Teaching Guide for Women Inspired Program
In today’s world, highly talented women continue to face challenges that limit their success, career potential and general life satisfaction. In partnership with the GSB Women's Task Force, the GSB Alumni Relations Office makes these resources available to spark thinking and discussion on important topics of career navigation, leadership through awkward dynamics in the work place, work-life balance, and diversity.
These resources are designed to challenge you to grapple with the forces driving your own internal compass and gut reactions as you watch, discuss, and share a combination of both the Capstone Perspectives and Video Case Vignettes.
Women Inspired Program Vignettes
This content is designed from real stories and perspectives of diverse women with the simple assumption that career satisfaction and life success are driven by the ability of a woman to make consistent value judgments and decisions that are driven by an inspired perspective of oneself and ones life vision. The vignettes and cases are structured to spark personal reflection around one's own values and decision-making process, which will lead to transformative learning of practical ways to address challenges. The video case resources are made available to all alumni and the content is designed to be experienced individually, in a group discussion or with a professional coach.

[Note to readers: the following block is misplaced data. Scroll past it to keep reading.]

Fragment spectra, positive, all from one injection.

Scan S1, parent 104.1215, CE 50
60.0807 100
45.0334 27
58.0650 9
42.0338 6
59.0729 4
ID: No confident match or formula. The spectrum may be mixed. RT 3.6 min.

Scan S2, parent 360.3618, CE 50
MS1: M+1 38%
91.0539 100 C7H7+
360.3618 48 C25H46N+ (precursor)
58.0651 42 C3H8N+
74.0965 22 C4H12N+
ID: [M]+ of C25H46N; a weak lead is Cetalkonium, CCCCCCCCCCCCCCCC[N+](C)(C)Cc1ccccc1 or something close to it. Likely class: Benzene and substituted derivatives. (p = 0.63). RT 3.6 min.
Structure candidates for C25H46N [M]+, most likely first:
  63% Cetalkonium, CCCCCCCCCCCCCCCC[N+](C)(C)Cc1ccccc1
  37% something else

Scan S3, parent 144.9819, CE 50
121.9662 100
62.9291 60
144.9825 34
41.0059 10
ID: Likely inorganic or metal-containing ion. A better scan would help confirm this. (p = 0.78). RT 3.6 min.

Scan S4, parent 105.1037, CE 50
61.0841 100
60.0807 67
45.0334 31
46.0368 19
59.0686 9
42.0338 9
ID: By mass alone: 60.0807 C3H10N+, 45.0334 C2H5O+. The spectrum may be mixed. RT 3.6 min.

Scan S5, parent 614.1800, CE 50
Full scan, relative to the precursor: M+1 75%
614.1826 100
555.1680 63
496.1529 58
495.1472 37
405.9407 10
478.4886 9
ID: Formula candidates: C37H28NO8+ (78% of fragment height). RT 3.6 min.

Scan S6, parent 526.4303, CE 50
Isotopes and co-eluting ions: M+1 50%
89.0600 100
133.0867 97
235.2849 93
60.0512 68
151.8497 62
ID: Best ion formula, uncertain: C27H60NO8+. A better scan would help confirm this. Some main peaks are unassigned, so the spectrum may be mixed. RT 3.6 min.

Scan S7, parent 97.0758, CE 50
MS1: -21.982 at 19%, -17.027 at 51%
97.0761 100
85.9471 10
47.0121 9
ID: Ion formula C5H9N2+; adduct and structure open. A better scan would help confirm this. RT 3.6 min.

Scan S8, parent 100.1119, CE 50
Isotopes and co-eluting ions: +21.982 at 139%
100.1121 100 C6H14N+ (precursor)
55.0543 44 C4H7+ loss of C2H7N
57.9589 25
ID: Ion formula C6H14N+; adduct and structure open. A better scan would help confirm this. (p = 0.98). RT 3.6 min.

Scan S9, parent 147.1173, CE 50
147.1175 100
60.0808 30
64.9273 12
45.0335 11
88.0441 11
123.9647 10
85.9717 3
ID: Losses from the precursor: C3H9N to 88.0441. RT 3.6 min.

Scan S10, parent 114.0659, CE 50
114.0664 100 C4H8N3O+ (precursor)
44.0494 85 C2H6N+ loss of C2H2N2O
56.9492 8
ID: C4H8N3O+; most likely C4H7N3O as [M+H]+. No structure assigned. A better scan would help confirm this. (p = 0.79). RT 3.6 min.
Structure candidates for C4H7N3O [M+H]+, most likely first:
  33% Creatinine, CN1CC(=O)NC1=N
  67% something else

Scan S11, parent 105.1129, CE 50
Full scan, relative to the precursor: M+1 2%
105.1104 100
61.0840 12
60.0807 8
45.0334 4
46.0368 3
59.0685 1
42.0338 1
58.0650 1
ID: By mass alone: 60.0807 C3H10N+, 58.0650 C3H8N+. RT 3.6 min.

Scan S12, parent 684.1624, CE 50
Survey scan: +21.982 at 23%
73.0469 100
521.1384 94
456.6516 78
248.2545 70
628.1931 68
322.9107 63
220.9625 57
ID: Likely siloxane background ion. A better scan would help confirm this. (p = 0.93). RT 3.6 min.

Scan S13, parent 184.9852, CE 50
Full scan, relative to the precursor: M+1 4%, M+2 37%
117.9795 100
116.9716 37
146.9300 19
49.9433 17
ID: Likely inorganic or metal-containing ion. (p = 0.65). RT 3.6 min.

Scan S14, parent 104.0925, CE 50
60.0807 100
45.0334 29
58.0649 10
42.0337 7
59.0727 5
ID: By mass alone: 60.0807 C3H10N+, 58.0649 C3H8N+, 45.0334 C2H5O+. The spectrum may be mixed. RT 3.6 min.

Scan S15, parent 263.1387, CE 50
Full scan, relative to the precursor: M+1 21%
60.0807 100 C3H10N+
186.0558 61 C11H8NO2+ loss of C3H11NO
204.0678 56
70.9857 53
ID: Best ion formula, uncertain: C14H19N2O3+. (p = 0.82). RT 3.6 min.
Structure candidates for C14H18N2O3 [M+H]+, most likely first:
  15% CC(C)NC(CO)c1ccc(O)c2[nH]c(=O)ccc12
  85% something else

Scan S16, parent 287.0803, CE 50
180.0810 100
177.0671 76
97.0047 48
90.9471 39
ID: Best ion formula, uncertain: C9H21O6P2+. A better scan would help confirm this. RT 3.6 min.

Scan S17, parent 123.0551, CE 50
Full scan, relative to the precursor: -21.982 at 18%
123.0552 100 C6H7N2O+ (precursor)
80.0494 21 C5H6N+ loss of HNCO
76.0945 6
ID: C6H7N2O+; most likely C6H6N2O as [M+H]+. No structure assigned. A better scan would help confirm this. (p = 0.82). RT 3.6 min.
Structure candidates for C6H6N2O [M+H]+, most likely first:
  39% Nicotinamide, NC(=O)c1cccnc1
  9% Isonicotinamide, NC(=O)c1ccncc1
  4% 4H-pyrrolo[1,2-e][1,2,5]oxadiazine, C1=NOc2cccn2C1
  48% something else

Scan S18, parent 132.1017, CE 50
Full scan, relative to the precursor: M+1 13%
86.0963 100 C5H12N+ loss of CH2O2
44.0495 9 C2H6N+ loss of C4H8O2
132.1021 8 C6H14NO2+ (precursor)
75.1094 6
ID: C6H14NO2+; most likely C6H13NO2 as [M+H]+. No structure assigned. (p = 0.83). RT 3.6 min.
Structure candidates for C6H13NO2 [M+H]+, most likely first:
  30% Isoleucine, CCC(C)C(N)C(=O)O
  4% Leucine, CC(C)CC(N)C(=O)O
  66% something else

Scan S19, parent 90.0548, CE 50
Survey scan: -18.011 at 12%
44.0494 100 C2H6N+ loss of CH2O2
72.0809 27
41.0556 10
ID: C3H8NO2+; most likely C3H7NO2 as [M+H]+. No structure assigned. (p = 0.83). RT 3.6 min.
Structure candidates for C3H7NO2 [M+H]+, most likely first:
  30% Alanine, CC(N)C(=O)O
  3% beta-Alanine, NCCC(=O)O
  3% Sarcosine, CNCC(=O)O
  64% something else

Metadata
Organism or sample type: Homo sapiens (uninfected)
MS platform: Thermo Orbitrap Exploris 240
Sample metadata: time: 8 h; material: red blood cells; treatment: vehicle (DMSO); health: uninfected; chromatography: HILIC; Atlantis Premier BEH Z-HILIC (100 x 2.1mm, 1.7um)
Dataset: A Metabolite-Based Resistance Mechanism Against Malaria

The collection includes two different types of videos: Capstone Perspectives and Video Case Vignettes. The Capstone Perspectives feature a woman’s perspective, experience or advice on a particular topic or theme. The Video Case Vignettes focus on a particular challenge a woman faced, decisions she made, and what she learned from the experience.
Video Case Vignette Format
These case vignettes feature leaders who share their experiences and insights to help you understand the opportunities you have to hone your own thinking and career design. The case vignettes are broken into 3 clips: the background and challenge; the decision or action taken by the leader and the results of the case with lessons learned. At the end of each clip, take time to consider or discuss how you might handle the dilemma, whether or not you agree with the action that was taken, or what you might do differently and why. Take heed of the lessons learned and see what advice you can take from leaders who have gleaned important insights from their experiences.